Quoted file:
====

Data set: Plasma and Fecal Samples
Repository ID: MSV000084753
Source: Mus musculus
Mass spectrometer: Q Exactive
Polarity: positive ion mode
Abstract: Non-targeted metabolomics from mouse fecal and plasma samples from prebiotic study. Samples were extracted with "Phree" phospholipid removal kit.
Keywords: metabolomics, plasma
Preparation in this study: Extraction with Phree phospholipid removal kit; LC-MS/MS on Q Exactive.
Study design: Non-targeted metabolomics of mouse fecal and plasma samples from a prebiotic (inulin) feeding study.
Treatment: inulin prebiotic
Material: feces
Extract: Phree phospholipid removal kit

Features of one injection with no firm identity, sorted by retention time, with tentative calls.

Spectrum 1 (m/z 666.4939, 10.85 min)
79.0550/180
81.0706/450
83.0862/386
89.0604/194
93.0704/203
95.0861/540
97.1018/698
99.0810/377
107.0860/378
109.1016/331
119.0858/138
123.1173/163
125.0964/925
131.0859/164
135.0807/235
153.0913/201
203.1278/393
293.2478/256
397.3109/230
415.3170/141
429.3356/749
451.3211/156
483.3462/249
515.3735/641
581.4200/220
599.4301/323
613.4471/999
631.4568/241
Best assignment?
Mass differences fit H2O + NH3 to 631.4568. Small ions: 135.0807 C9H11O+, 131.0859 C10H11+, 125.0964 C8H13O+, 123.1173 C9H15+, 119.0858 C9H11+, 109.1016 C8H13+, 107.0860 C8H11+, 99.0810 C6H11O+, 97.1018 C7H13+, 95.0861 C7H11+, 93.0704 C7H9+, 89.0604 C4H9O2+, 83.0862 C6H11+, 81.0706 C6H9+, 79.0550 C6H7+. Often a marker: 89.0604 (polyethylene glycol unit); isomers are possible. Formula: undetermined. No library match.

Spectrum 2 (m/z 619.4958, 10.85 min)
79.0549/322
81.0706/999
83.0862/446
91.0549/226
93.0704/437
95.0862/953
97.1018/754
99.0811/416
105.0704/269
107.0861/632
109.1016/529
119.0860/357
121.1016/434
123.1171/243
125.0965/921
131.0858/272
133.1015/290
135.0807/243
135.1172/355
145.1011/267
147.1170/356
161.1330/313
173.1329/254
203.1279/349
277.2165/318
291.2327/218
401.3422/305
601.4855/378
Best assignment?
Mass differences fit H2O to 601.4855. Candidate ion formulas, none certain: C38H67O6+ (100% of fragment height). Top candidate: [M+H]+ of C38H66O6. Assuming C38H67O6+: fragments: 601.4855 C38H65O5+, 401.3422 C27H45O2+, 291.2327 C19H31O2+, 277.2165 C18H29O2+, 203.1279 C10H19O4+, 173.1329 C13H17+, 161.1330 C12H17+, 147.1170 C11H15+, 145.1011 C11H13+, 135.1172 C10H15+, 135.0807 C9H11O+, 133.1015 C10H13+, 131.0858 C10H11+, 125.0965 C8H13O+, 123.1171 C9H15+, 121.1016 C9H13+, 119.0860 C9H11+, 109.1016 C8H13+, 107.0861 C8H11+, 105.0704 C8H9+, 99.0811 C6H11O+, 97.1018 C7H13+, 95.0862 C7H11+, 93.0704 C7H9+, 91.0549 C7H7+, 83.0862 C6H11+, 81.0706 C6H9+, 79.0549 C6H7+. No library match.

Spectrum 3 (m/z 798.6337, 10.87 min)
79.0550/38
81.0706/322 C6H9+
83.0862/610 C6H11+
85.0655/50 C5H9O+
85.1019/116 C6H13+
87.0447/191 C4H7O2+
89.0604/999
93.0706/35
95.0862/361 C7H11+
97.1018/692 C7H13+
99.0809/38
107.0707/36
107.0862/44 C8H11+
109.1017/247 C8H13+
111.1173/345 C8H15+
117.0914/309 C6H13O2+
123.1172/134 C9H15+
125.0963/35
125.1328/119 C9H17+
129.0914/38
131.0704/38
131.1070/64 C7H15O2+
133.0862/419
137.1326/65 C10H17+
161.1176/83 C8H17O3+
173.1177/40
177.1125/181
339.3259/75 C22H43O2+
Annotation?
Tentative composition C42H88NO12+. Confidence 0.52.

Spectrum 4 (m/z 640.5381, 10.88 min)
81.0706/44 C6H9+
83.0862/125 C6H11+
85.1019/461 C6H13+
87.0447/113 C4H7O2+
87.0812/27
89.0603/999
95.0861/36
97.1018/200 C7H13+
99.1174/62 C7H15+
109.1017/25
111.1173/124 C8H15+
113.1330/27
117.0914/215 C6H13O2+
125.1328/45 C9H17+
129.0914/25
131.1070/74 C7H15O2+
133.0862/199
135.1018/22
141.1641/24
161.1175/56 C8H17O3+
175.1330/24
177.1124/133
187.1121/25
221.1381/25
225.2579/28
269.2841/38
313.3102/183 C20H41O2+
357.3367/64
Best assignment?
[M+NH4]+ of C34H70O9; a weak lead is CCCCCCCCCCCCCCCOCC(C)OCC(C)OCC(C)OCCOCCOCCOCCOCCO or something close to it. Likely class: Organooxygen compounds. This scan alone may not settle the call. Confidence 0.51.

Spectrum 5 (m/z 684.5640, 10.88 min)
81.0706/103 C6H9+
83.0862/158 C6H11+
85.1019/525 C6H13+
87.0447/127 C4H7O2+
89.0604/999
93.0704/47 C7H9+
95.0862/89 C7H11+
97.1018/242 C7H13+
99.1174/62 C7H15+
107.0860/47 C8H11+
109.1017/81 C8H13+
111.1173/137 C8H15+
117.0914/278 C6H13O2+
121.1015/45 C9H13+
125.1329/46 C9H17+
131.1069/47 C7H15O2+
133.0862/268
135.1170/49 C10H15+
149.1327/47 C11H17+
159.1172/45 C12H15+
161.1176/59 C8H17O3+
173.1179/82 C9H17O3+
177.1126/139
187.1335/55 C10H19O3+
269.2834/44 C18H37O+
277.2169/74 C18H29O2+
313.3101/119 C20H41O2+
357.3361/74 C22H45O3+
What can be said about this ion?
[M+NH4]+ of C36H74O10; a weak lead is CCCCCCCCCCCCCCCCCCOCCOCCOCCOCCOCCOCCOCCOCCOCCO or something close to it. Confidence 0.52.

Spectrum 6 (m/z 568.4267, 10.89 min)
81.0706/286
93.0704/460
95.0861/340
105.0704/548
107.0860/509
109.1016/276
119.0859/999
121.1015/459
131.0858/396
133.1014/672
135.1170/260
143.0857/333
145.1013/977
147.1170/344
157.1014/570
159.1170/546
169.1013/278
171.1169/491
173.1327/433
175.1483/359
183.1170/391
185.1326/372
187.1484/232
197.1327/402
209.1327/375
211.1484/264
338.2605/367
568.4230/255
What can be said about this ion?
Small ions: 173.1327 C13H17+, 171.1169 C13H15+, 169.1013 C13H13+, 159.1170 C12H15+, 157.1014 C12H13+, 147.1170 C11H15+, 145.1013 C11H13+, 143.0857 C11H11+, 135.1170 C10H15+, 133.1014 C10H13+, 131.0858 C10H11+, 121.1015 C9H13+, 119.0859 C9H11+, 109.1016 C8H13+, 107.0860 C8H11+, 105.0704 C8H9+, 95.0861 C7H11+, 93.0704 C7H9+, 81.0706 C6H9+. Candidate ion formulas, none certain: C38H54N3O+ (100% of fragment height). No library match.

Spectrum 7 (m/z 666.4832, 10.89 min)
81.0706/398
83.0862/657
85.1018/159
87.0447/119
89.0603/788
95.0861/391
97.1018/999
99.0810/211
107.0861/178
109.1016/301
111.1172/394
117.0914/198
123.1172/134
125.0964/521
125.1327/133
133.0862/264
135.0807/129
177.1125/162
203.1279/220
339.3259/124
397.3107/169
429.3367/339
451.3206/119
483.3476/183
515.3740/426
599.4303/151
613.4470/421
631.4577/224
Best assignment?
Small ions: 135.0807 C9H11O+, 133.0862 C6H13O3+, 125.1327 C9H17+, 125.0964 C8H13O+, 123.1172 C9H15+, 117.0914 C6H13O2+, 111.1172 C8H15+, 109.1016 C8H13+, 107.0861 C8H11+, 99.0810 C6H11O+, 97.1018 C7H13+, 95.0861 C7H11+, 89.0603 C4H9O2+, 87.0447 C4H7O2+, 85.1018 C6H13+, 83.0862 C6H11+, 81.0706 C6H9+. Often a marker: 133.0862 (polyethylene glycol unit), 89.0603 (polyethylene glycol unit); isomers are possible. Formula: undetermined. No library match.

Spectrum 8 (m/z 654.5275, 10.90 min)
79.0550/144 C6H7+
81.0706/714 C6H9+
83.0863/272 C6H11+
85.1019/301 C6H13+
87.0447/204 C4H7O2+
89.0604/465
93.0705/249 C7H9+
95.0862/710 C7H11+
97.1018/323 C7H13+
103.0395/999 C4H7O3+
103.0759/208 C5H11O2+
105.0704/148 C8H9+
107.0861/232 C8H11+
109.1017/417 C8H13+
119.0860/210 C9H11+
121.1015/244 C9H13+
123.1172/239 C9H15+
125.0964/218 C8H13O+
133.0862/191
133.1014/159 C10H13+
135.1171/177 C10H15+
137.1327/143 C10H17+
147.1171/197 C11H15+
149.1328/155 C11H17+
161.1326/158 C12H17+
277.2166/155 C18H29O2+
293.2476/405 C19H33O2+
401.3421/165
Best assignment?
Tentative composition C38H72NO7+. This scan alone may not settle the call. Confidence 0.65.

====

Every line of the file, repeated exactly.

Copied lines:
Data set: Plasma and Fecal Samples
Repository ID: MSV000084753
Source: Mus musculus
Mass spectrometer: Q Exactive
Polarity: positive ion mode
Abstract: Non-targeted metabolomics from mouse fecal and plasma samples from prebiotic study. Samples were extracted with "Phree" phospholipid removal kit.
Keywords: metabolomics, plasma
Preparation in this study: Extraction with Phree phospholipid removal kit; LC-MS/MS on Q Exactive.
Study design: Non-targeted metabolomics of mouse fecal and plasma samples from a prebiotic (inulin) feeding study.
Treatment: inulin prebiotic
Material: feces
Extract: Phree phospholipid removal kit

Features of one injection with no firm identity, sorted by retention time, with tentative calls.

Spectrum 1 (m/z 666.4939, 10.85 min)
79.0550/180
81.0706/450
83.0862/386
89.0604/194
93.0704/203
95.0861/540
97.1018/698
99.0810/377
107.0860/378
109.1016/331
119.0858/138
123.1173/163
125.0964/925
131.0859/164
135.0807/235
153.0913/201
203.1278/393
293.2478/256
397.3109/230
415.3170/141
429.3356/749
451.3211/156
483.3462/249
515.3735/641
581.4200/220
599.4301/323
613.4471/999
631.4568/241
Best assignment?
Mass differences fit H2O + NH3 to 631.4568. Small ions: 135.0807 C9H11O+, 131.0859 C10H11+, 125.0964 C8H13O+, 123.1173 C9H15+, 119.0858 C9H11+, 109.1016 C8H13+, 107.0860 C8H11+, 99.0810 C6H11O+, 97.1018 C7H13+, 95.0861 C7H11+, 93.0704 C7H9+, 89.0604 C4H9O2+, 83.0862 C6H11+, 81.0706 C6H9+, 79.0550 C6H7+. Often a marker: 89.0604 (polyethylene glycol unit); isomers are possible. Formula: undetermined. No library match.

Spectrum 2 (m/z 619.4958, 10.85 min)
79.0549/322
81.0706/999
83.0862/446
91.0549/226
93.0704/437
95.0862/953
97.1018/754
99.0811/416
105.0704/269
107.0861/632
109.1016/529
119.0860/357
121.1016/434
123.1171/243
125.0965/921
131.0858/272
133.1015/290
135.0807/243
135.1172/355
145.1011/267
147.1170/356
161.1330/313
173.1329/254
203.1279/349
277.2165/318
291.2327/218
401.3422/305
601.4855/378
Best assignment?
Mass differences fit H2O to 601.4855. Candidate ion formulas, none certain: C38H67O6+ (100% of fragment height). Top candidate: [M+H]+ of C38H66O6. Assuming C38H67O6+: fragments: 601.4855 C38H65O5+, 401.3422 C27H45O2+, 291.2327 C19H31O2+, 277.2165 C18H29O2+, 203.1279 C10H19O4+, 173.1329 C13H17+, 161.1330 C12H17+, 147.1170 C11H15+, 145.1011 C11H13+, 135.1172 C10H15+, 135.0807 C9H11O+, 133.1015 C10H13+, 131.0858 C10H11+, 125.0965 C8H13O+, 123.1171 C9H15+, 121.1016 C9H13+, 119.0860 C9H11+, 109.1016 C8H13+, 107.0861 C8H11+, 105.0704 C8H9+, 99.0811 C6H11O+, 97.1018 C7H13+, 95.0862 C7H11+, 93.0704 C7H9+, 91.0549 C7H7+, 83.0862 C6H11+, 81.0706 C6H9+, 79.0549 C6H7+. No library match.

Spectrum 3 (m/z 798.6337, 10.87 min)
79.0550/38
81.0706/322 C6H9+
83.0862/610 C6H11+
85.0655/50 C5H9O+
85.1019/116 C6H13+
87.0447/191 C4H7O2+
89.0604/999
93.0706/35
95.0862/361 C7H11+
97.1018/692 C7H13+
99.0809/38
107.0707/36
107.0862/44 C8H11+
109.1017/247 C8H13+
111.1173/345 C8H15+
117.0914/309 C6H13O2+
123.1172/134 C9H15+
125.0963/35
125.1328/119 C9H17+
129.0914/38
131.0704/38
131.1070/64 C7H15O2+
133.0862/419
137.1326/65 C10H17+
161.1176/83 C8H17O3+
173.1177/40
177.1125/181
339.3259/75 C22H43O2+
Annotation?
Tentative composition C42H88NO12+. Confidence 0.52.

Spectrum 4 (m/z 640.5381, 10.88 min)
81.0706/44 C6H9+
83.0862/125 C6H11+
85.1019/461 C6H13+
87.0447/113 C4H7O2+
87.0812/27
89.0603/999
95.0861/36
97.1018/200 C7H13+
99.1174/62 C7H15+
109.1017/25
111.1173/124 C8H15+
113.1330/27
117.0914/215 C6H13O2+
125.1328/45 C9H17+
129.0914/25
131.1070/74 C7H15O2+
133.0862/199
135.1018/22
141.1641/24
161.1175/56 C8H17O3+
175.1330/24
177.1124/133
187.1121/25
221.1381/25
225.2579/28
269.2841/38
313.3102/183 C20H41O2+
357.3367/64
Best assignment?
[M+NH4]+ of C34H70O9; a weak lead is CCCCCCCCCCCCCCCOCC(C)OCC(C)OCC(C)OCCOCCOCCOCCOCCO or something close to it. Likely class: Organooxygen compounds. This scan alone may not settle the call. Confidence 0.51.

Spectrum 5 (m/z 684.5640, 10.88 min)
81.0706/103 C6H9+
83.0862/158 C6H11+
85.1019/525 C6H13+
87.0447/127 C4H7O2+
89.0604/999
93.0704/47 C7H9+
95.0862/89 C7H11+
97.1018/242 C7H13+
99.1174/62 C7H15+
107.0860/47 C8H11+
109.1017/81 C8H13+
111.1173/137 C8H15+
117.0914/278 C6H13O2+
121.1015/45 C9H13+
125.1329/46 C9H17+
131.1069/47 C7H15O2+
133.0862/268
135.1170/49 C10H15+
149.1327/47 C11H17+
159.1172/45 C12H15+
161.1176/59 C8H17O3+
173.1179/82 C9H17O3+
177.1126/139
187.1335/55 C10H19O3+
269.2834/44 C18H37O+
277.2169/74 C18H29O2+
313.3101/119 C20H41O2+
357.3361/74 C22H45O3+
What can be said about this ion?
[M+NH4]+ of C36H74O10; a weak lead is CCCCCCCCCCCCCCCCCCOCCOCCOCCOCCOCCOCCOCCOCCOCCO or something close to it. Confidence 0.52.

Spectrum 6 (m/z 568.4267, 10.89 min)
81.0706/286
93.0704/460
95.0861/340
105.0704/548
107.0860/509
109.1016/276
119.0859/999
121.1015/459
131.0858/396
133.1014/672
135.1170/260
143.0857/333
145.1013/977
147.1170/344
157.1014/570
159.1170/546
169.1013/278
171.1169/491
173.1327/433
175.1483/359
183.1170/391
185.1326/372
187.1484/232
197.1327/402
209.1327/375
211.1484/264
338.2605/367
568.4230/255
What can be said about this ion?
Small ions: 173.1327 C13H17+, 171.1169 C13H15+, 169.1013 C13H13+, 159.1170 C12H15+, 157.1014 C12H13+, 147.1170 C11H15+, 145.1013 C11H13+, 143.0857 C11H11+, 135.1170 C10H15+, 133.1014 C10H13+, 131.0858 C10H11+, 121.1015 C9H13+, 119.0859 C9H11+, 109.1016 C8H13+, 107.0860 C8H11+, 105.0704 C8H9+, 95.0861 C7H11+, 93.0704 C7H9+, 81.0706 C6H9+. Candidate ion formulas, none certain: C38H54N3O+ (100% of fragment height). No library match.

Spectrum 7 (m/z 666.4832, 10.89 min)
81.0706/398
83.0862/657
85.1018/159
87.0447/119
89.0603/788
95.0861/391
97.1018/999
99.0810/211
107.0861/178
109.1016/301
111.1172/394
117.0914/198
123.1172/134
125.0964/521
125.1327/133
133.0862/264
135.0807/129
177.1125/162
203.1279/220
339.3259/124
397.3107/169
429.3367/339
451.3206/119
483.3476/183
515.3740/426
599.4303/151
613.4470/421
631.4577/224
Best assignment?
Small ions: 135.0807 C9H11O+, 133.0862 C6H13O3+, 125.1327 C9H17+, 125.0964 C8H13O+, 123.1172 C9H15+, 117.0914 C6H13O2+, 111.1172 C8H15+, 109.1016 C8H13+, 107.0861 C8H11+, 99.0810 C6H11O+, 97.1018 C7H13+, 95.0861 C7H11+, 89.0603 C4H9O2+, 87.0447 C4H7O2+, 85.1018 C6H13+, 83.0862 C6H11+, 81.0706 C6H9+. Often a marker: 133.0862 (polyethylene glycol unit), 89.0603 (polyethylene glycol unit); isomers are possible. Formula: undetermined. No library match.

Spectrum 8 (m/z 654.5275, 10.90 min)
79.0550/144 C6H7+
81.0706/714 C6H9+
83.0863/272 C6H11+
85.1019/301 C6H13+
87.0447/204 C4H7O2+
89.0604/465
93.0705/249 C7H9+
95.0862/710 C7H11+
97.1018/323 C7H13+
103.0395/999 C4H7O3+
103.0759/208 C5H11O2+
105.0704/148 C8H9+
107.0861/232 C8H11+
109.1017/417 C8H13+
119.0860/210 C9H11+
121.1015/244 C9H13+
123.1172/239 C9H15+
125.0964/218 C8H13O+
133.0862/191
133.1014/159 C10H13+
135.1171/177 C10H15+
137.1327/143 C10H17+
147.1171/197 C11H15+
149.1328/155 C11H17+
161.1326/158 C12H17+
277.2166/155 C18H29O2+
293.2476/405 C19H33O2+
401.3421/165
Best assignment?
Tentative composition C38H72NO7+. This scan alone may not settle the call. Confidence 0.65.